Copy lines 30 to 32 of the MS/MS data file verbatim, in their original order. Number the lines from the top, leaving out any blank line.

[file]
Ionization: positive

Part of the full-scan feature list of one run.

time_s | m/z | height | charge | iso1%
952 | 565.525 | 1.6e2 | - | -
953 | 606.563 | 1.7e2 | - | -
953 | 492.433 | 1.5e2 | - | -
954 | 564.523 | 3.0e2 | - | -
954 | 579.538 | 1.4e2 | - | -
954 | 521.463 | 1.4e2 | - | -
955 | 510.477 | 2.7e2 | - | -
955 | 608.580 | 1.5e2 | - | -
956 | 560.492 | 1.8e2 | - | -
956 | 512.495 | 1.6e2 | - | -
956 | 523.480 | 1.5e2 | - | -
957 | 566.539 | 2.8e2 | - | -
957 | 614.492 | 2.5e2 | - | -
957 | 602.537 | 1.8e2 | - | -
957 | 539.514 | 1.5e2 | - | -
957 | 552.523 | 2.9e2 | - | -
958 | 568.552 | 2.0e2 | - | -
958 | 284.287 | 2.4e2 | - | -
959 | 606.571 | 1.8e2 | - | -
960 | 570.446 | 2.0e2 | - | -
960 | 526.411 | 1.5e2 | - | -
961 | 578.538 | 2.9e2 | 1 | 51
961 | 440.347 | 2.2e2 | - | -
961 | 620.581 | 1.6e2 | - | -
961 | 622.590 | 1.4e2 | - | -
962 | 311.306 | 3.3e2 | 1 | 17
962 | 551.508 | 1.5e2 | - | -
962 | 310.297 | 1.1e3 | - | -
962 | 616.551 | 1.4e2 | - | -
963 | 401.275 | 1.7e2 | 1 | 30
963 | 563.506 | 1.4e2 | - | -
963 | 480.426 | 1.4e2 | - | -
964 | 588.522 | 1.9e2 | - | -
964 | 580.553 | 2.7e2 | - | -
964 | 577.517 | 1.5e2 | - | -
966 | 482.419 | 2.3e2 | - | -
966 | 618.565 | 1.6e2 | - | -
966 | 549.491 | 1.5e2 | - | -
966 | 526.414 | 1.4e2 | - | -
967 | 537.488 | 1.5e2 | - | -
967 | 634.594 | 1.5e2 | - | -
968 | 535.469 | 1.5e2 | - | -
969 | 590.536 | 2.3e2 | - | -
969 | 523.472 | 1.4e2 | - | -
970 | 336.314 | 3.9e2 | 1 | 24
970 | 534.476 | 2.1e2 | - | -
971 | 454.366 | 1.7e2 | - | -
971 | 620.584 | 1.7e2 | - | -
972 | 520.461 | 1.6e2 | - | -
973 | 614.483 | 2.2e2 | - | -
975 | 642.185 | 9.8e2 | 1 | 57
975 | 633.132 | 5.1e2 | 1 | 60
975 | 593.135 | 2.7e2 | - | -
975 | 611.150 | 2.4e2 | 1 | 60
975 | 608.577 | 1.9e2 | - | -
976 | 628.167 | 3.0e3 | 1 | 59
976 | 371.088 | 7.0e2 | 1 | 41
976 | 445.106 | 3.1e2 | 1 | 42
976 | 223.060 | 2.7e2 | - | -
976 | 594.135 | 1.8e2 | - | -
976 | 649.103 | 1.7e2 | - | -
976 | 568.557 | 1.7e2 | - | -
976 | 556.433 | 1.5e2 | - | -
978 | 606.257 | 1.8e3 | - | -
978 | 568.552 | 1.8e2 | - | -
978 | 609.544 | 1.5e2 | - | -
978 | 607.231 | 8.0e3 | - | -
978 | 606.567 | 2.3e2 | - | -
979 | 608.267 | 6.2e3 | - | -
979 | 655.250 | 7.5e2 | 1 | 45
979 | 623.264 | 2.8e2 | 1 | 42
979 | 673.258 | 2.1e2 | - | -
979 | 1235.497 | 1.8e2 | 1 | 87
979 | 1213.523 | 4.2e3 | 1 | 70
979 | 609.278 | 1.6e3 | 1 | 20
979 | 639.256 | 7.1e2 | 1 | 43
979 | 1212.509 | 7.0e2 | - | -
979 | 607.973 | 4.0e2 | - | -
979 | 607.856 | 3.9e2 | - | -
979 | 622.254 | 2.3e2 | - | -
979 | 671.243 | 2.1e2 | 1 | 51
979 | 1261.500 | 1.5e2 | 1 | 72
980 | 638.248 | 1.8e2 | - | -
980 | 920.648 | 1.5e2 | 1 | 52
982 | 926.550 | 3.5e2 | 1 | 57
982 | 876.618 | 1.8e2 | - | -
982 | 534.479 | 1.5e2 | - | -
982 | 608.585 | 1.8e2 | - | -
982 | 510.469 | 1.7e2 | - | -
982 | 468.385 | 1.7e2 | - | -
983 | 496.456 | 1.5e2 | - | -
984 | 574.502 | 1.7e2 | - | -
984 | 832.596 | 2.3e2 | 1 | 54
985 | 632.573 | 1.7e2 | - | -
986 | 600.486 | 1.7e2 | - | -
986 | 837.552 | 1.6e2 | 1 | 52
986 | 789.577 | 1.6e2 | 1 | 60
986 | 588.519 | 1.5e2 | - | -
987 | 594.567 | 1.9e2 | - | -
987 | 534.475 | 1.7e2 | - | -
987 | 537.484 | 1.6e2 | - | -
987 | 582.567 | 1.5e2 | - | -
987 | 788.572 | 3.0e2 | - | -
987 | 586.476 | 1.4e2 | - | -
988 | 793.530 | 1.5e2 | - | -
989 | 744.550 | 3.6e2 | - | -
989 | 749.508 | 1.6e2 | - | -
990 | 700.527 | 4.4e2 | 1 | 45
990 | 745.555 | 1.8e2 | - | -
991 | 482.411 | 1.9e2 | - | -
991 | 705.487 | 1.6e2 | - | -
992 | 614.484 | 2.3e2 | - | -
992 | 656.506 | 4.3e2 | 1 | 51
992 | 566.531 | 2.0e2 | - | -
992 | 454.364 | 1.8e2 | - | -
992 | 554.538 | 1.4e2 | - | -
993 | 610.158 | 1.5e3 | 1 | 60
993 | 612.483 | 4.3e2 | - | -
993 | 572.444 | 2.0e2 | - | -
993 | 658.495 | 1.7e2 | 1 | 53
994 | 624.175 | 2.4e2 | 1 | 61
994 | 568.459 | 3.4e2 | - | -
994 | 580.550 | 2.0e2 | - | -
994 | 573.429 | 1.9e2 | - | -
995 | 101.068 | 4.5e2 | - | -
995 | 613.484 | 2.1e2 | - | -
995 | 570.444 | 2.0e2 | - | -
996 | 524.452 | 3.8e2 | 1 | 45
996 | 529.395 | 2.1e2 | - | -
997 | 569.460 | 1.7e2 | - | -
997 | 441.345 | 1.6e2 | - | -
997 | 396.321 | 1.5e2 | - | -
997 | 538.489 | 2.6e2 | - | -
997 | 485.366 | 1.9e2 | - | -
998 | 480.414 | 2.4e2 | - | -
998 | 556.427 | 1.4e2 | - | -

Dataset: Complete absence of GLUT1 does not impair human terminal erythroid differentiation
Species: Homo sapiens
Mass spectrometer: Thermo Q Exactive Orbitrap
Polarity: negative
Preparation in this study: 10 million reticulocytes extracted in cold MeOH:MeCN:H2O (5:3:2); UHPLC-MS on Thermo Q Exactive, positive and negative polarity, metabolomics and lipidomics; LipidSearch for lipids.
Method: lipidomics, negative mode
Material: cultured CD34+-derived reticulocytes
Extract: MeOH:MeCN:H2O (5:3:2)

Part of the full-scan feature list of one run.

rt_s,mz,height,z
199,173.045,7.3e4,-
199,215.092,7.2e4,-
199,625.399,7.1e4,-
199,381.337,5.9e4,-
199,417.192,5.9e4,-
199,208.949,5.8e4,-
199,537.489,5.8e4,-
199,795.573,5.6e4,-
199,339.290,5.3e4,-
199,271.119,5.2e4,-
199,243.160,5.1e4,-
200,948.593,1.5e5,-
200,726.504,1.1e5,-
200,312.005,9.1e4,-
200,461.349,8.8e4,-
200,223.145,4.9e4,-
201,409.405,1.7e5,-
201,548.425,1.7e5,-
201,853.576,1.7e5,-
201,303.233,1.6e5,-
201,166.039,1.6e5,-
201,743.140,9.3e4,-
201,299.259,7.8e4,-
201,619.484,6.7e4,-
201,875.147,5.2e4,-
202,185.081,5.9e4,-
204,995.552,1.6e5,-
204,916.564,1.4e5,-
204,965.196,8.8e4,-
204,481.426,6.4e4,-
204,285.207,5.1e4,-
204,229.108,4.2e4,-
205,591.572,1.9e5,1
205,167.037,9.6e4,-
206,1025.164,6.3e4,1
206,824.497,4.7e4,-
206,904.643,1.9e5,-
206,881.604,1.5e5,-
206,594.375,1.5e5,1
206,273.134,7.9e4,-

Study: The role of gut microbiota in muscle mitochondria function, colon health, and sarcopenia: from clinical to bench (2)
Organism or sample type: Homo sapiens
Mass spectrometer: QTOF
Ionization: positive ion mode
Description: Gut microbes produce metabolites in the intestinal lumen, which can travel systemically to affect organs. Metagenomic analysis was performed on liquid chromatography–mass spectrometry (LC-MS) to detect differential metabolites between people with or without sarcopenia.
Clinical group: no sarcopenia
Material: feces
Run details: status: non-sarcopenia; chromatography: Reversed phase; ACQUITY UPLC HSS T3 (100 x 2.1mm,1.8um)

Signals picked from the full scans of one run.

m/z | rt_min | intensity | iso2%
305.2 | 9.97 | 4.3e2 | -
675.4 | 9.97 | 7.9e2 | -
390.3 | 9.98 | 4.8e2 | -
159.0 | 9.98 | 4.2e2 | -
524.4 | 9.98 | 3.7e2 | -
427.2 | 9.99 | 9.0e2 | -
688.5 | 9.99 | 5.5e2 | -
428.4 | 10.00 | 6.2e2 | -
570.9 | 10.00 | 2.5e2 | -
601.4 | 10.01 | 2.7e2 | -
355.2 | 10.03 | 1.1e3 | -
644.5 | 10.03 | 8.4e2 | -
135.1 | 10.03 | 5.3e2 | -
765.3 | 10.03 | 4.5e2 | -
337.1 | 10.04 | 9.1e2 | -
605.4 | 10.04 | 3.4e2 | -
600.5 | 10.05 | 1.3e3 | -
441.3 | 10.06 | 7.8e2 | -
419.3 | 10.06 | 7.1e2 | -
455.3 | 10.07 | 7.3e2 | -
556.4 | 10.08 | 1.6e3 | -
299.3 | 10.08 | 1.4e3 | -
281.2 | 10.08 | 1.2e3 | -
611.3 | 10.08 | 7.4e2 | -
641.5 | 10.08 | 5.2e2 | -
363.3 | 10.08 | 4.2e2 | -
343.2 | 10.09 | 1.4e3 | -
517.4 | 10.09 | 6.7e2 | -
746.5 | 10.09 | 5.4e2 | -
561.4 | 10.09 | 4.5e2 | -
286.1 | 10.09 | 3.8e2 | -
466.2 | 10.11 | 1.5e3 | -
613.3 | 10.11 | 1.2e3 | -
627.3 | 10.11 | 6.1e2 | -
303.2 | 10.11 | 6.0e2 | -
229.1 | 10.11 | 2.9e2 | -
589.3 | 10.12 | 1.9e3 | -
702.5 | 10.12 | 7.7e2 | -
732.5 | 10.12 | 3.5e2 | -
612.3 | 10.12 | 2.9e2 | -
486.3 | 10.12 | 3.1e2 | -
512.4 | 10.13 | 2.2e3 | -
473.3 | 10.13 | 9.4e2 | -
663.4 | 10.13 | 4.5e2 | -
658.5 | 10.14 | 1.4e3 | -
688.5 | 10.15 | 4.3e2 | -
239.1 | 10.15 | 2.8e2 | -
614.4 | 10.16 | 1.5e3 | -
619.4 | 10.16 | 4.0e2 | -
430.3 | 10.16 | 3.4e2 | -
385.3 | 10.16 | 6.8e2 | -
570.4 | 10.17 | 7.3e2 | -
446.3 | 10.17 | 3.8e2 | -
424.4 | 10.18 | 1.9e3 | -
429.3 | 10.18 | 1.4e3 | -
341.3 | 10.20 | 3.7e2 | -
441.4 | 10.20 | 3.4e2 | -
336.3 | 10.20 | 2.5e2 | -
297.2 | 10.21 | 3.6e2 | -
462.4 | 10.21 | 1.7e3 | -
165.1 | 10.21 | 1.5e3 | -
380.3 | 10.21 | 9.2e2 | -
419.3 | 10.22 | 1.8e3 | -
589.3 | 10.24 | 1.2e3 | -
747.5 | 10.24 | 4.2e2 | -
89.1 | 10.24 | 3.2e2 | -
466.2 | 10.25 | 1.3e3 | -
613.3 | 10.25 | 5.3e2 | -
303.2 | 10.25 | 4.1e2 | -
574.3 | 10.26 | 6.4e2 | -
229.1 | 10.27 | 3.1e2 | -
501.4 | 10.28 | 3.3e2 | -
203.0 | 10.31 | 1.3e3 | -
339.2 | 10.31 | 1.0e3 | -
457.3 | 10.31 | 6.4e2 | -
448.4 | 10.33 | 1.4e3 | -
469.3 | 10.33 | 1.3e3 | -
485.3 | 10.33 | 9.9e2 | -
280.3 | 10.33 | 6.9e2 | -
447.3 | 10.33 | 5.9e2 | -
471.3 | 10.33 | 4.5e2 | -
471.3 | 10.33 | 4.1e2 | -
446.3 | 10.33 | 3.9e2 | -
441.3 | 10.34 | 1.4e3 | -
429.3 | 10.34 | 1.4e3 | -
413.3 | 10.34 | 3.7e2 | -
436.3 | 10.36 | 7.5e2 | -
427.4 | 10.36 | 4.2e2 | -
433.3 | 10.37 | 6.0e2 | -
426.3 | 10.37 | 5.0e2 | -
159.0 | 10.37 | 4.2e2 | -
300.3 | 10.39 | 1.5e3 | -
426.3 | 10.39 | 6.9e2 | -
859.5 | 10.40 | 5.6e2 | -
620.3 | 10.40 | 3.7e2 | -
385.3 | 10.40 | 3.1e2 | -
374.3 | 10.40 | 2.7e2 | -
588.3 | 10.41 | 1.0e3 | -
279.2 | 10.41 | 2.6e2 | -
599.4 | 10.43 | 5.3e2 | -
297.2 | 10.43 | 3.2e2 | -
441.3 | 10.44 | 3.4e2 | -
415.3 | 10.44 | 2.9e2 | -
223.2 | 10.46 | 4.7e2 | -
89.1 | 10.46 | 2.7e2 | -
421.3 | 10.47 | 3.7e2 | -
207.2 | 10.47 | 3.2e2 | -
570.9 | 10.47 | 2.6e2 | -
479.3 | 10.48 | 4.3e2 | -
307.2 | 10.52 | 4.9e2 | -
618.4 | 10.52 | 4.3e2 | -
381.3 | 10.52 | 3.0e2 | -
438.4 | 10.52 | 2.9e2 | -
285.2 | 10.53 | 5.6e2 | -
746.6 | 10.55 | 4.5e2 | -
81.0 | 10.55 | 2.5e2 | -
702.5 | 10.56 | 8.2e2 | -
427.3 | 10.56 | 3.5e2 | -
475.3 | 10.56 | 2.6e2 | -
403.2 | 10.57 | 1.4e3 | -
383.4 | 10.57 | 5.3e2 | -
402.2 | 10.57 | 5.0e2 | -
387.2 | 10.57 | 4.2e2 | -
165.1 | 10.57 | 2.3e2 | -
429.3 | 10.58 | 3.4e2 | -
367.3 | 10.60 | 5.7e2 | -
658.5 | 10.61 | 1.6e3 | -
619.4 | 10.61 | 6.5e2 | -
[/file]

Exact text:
962 | 551.508 | 1.5e2 | - | -
962 | 310.297 | 1.1e3 | - | -
962 | 616.551 | 1.4e2 | - | -